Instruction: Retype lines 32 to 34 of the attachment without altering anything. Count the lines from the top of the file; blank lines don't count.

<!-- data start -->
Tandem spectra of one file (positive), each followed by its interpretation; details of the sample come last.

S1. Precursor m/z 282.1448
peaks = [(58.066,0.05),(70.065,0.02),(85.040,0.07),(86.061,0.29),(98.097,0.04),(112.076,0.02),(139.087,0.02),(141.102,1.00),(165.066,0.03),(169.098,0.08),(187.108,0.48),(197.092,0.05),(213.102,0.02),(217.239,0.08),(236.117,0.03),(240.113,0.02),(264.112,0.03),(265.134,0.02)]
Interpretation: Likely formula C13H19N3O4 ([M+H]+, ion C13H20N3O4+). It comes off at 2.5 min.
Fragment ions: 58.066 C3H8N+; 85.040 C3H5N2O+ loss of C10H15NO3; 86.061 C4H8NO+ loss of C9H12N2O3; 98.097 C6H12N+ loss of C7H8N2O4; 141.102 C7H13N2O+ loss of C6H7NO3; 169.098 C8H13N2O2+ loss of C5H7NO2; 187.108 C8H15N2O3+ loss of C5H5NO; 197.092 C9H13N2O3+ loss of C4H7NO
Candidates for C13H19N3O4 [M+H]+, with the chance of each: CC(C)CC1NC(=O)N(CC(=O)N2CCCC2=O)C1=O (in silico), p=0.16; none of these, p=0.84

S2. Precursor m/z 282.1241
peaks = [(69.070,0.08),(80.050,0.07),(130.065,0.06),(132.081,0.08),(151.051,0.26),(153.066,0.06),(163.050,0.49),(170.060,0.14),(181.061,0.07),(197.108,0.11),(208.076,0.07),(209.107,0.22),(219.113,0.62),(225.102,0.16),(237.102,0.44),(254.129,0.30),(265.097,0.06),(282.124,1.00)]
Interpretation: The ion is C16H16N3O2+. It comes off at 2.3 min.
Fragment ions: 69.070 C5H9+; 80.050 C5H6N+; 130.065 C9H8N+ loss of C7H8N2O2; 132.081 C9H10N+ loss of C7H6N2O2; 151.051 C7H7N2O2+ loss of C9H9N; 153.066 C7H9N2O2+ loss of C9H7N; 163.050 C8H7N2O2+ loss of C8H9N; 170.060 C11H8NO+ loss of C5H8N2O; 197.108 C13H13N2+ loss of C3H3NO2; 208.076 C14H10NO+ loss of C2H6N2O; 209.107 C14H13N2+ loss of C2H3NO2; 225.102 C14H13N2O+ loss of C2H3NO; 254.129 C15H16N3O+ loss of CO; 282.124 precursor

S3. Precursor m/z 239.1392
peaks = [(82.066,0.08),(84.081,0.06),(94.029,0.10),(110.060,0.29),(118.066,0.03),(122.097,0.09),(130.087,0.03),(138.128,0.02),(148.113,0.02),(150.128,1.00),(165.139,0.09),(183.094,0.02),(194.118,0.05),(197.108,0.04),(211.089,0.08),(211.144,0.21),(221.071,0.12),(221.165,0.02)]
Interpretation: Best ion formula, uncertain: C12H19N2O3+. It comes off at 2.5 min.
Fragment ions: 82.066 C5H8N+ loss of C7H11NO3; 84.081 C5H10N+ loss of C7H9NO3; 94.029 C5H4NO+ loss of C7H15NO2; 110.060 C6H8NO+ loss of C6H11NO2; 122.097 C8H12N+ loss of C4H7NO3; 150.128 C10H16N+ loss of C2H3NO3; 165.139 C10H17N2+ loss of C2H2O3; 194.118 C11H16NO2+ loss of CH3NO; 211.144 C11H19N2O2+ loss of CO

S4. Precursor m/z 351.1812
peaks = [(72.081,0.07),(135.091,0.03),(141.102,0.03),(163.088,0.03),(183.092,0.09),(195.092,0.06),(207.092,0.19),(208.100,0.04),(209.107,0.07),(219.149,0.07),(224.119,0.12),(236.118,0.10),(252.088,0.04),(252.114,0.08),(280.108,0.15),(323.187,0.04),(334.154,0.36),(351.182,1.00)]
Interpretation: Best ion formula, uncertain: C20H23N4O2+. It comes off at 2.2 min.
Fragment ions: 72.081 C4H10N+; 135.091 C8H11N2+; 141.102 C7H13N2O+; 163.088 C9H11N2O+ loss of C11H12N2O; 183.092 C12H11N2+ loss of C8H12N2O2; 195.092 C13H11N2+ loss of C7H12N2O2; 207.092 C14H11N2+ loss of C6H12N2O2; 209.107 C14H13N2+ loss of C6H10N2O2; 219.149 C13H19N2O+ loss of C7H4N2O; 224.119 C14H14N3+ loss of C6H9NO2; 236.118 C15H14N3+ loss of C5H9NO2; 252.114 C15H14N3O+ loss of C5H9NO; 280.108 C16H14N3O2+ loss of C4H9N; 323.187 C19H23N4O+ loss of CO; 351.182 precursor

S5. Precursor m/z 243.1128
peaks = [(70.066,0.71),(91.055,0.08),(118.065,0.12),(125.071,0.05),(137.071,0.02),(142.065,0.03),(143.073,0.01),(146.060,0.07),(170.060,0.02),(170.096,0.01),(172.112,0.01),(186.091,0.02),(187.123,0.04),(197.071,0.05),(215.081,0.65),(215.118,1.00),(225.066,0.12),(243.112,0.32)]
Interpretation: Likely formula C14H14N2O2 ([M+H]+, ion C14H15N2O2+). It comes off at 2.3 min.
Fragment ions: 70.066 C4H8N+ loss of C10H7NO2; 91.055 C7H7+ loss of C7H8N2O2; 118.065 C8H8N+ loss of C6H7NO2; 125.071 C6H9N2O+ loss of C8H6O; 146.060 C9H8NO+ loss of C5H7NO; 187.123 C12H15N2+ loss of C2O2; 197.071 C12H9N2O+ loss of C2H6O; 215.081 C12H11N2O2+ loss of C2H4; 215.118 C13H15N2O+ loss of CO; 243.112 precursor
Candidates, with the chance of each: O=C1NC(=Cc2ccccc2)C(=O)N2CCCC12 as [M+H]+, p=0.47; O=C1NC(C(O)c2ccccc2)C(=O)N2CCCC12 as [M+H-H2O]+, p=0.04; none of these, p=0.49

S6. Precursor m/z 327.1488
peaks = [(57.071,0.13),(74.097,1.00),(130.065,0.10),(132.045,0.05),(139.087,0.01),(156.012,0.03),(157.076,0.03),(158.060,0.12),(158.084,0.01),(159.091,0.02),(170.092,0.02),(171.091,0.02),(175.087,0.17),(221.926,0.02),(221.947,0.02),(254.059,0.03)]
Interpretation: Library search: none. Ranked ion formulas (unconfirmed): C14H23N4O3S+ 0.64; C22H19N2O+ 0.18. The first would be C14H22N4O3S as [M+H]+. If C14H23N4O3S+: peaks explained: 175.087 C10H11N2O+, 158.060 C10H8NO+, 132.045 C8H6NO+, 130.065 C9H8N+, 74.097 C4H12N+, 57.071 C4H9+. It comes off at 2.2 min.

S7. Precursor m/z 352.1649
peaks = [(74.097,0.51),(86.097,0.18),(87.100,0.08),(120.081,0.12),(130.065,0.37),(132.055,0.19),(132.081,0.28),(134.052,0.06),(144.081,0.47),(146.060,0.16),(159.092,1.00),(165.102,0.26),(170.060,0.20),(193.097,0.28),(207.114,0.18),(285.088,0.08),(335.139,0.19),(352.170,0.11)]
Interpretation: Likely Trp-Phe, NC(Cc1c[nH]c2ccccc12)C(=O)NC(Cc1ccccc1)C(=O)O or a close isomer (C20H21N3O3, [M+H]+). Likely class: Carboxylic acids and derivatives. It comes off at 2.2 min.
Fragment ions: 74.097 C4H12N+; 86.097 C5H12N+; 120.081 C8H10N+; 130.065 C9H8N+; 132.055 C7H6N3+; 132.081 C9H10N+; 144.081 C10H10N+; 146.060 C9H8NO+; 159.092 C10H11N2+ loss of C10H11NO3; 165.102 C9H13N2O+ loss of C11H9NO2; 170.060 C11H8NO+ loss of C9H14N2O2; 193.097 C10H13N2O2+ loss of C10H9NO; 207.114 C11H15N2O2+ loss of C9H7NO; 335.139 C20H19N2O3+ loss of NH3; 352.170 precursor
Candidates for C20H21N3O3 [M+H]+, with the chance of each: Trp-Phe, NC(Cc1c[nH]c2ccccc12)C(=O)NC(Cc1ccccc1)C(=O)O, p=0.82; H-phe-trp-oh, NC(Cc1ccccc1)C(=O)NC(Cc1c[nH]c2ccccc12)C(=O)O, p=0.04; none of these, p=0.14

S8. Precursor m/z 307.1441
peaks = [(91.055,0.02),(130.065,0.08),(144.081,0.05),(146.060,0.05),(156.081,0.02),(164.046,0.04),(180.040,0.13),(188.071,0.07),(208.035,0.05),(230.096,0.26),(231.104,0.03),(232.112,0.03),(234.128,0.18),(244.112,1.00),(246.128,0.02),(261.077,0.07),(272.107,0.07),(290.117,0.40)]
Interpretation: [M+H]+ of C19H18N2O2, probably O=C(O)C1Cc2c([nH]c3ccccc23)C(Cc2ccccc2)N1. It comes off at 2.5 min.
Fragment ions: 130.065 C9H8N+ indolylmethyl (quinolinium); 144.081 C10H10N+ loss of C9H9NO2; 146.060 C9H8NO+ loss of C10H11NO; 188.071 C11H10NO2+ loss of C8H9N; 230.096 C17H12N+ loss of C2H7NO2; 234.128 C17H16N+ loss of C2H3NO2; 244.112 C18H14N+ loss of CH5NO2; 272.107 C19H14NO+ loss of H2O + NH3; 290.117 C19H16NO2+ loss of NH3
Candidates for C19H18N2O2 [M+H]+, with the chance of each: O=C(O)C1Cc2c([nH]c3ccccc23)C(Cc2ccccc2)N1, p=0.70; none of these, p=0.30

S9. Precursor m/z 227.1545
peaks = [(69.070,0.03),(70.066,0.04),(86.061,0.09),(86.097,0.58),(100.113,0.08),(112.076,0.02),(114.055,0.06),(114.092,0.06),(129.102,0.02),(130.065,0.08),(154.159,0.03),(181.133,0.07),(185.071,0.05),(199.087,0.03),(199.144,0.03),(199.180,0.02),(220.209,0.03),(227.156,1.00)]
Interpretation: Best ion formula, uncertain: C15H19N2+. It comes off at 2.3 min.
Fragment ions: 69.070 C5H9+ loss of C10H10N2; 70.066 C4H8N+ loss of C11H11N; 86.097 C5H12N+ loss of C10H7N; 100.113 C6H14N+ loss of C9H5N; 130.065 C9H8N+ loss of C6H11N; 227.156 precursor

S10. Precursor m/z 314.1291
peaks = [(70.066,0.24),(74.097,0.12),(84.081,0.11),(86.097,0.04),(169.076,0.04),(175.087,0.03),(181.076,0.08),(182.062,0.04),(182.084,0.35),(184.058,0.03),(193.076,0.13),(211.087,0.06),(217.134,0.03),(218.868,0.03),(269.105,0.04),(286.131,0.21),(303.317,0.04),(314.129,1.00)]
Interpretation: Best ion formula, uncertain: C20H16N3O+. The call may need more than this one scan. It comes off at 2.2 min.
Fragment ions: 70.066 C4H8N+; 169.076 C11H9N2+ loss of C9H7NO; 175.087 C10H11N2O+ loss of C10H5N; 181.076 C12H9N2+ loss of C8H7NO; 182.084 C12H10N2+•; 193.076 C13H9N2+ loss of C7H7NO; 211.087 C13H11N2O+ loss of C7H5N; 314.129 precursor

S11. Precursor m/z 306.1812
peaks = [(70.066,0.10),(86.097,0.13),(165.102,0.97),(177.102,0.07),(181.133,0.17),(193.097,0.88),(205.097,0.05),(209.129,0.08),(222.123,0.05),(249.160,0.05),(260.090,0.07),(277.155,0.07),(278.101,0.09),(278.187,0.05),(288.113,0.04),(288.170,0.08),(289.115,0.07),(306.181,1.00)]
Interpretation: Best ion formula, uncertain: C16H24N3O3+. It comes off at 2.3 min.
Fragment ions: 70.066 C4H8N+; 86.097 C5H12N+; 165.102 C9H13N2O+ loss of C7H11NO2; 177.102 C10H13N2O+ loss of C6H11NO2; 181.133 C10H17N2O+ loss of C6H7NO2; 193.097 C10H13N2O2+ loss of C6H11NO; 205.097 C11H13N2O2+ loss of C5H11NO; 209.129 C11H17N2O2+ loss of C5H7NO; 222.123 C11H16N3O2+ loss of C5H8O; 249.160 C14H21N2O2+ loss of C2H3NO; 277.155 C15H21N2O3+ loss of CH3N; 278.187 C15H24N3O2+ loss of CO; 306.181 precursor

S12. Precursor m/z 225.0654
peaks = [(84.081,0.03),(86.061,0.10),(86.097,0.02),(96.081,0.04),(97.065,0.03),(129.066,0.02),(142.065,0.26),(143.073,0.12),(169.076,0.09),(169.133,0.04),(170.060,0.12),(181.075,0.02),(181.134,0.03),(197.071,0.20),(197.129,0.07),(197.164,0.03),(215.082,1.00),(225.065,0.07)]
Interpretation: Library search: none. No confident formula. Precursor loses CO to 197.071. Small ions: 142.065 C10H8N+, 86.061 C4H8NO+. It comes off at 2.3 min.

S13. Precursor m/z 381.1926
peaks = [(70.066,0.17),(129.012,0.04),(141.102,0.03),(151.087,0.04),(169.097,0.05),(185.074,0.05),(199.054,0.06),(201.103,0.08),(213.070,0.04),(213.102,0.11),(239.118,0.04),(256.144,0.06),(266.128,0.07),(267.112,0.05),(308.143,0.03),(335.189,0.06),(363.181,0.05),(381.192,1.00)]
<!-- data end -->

S8. Precursor m/z 307.1441
peaks = [(91.055,0.02),(130.065,0.08),(144.081,0.05),(146.060,0.05),(156.081,0.02),(164.046,0.04),(180.040,0.13),(188.071,0.07),(208.035,0.05),(230.096,0.26),(231.104,0.03),(232.112,0.03),(234.128,0.18),(244.112,1.00),(246.128,0.02),(261.077,0.07),(272.107,0.07),(290.117,0.40)]
Interpretation: [M+H]+ of C19H18N2O2, probably O=C(O)C1Cc2c([nH]c3ccccc23)C(Cc2ccccc2)N1. It comes off at 2.5 min.